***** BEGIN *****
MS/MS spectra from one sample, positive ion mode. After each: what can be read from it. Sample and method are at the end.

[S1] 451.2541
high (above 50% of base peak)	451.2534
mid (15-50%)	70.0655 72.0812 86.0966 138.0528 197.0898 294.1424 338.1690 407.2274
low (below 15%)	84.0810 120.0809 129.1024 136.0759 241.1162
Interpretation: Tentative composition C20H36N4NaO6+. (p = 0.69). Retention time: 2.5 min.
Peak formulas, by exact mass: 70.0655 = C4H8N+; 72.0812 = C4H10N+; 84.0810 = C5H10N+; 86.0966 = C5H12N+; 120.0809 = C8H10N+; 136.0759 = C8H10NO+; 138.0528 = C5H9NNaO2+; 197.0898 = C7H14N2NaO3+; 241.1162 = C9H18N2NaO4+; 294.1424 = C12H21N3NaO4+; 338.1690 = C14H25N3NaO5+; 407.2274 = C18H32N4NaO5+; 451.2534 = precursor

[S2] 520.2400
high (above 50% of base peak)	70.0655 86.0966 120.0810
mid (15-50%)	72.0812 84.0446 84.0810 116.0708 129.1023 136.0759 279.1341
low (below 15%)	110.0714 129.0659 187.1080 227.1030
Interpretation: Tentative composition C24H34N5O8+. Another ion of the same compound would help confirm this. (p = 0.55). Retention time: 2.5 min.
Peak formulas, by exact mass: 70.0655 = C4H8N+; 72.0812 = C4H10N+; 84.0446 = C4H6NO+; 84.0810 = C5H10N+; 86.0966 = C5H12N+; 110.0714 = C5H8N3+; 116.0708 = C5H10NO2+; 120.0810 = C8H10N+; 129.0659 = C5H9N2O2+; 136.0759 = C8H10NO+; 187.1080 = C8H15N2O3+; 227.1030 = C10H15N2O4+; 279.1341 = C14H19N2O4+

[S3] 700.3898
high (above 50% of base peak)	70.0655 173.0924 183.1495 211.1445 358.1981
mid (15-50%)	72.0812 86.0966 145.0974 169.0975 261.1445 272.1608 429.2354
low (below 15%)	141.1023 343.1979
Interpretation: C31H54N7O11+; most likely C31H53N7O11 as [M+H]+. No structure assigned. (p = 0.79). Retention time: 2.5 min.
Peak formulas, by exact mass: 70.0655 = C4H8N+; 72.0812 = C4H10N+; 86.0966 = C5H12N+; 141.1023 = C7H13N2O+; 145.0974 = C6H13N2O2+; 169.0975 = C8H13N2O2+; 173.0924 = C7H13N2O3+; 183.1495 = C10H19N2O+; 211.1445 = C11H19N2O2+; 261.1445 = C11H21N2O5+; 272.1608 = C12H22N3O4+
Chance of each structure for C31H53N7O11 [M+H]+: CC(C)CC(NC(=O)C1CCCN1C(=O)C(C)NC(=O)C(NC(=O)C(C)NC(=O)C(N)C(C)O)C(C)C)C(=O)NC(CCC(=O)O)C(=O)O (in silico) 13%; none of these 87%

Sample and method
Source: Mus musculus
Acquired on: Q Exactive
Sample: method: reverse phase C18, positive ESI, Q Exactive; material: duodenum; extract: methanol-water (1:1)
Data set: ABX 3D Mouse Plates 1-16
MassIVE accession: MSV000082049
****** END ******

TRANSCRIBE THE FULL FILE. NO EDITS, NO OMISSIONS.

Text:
MS/MS spectra from one sample, positive ion mode. After each: what can be read from it. Sample and method are at the end.

[S1] 451.2541
high (above 50% of base peak)	451.2534
mid (15-50%)	70.0655 72.0812 86.0966 138.0528 197.0898 294.1424 338.1690 407.2274
low (below 15%)	84.0810 120.0809 129.1024 136.0759 241.1162
Interpretation: Tentative composition C20H36N4NaO6+. (p = 0.69). Retention time: 2.5 min.
Peak formulas, by exact mass: 70.0655 = C4H8N+; 72.0812 = C4H10N+; 84.0810 = C5H10N+; 86.0966 = C5H12N+; 120.0809 = C8H10N+; 136.0759 = C8H10NO+; 138.0528 = C5H9NNaO2+; 197.0898 = C7H14N2NaO3+; 241.1162 = C9H18N2NaO4+; 294.1424 = C12H21N3NaO4+; 338.1690 = C14H25N3NaO5+; 407.2274 = C18H32N4NaO5+; 451.2534 = precursor

[S2] 520.2400
high (above 50% of base peak)	70.0655 86.0966 120.0810
mid (15-50%)	72.0812 84.0446 84.0810 116.0708 129.1023 136.0759 279.1341
low (below 15%)	110.0714 129.0659 187.1080 227.1030
Interpretation: Tentative composition C24H34N5O8+. Another ion of the same compound would help confirm this. (p = 0.55). Retention time: 2.5 min.
Peak formulas, by exact mass: 70.0655 = C4H8N+; 72.0812 = C4H10N+; 84.0446 = C4H6NO+; 84.0810 = C5H10N+; 86.0966 = C5H12N+; 110.0714 = C5H8N3+; 116.0708 = C5H10NO2+; 120.0810 = C8H10N+; 129.0659 = C5H9N2O2+; 136.0759 = C8H10NO+; 187.1080 = C8H15N2O3+; 227.1030 = C10H15N2O4+; 279.1341 = C14H19N2O4+

[S3] 700.3898
high (above 50% of base peak)	70.0655 173.0924 183.1495 211.1445 358.1981
mid (15-50%)	72.0812 86.0966 145.0974 169.0975 261.1445 272.1608 429.2354
low (below 15%)	141.1023 343.1979
Interpretation: C31H54N7O11+; most likely C31H53N7O11 as [M+H]+. No structure assigned. (p = 0.79). Retention time: 2.5 min.
Peak formulas, by exact mass: 70.0655 = C4H8N+; 72.0812 = C4H10N+; 86.0966 = C5H12N+; 141.1023 = C7H13N2O+; 145.0974 = C6H13N2O2+; 169.0975 = C8H13N2O2+; 173.0924 = C7H13N2O3+; 183.1495 = C10H19N2O+; 211.1445 = C11H19N2O2+; 261.1445 = C11H21N2O5+; 272.1608 = C12H22N3O4+
Chance of each structure for C31H53N7O11 [M+H]+: CC(C)CC(NC(=O)C1CCCN1C(=O)C(C)NC(=O)C(NC(=O)C(C)NC(=O)C(N)C(C)O)C(C)C)C(=O)NC(CCC(=O)O)C(=O)O (in silico) 13%; none of these 87%

Sample and method
Source: Mus musculus
Acquired on: Q Exactive
Sample: method: reverse phase C18, positive ESI, Q Exactive; material: duodenum; extract: methanol-water (1:1)
Data set: ABX 3D Mouse Plates 1-16
MassIVE accession: MSV000082049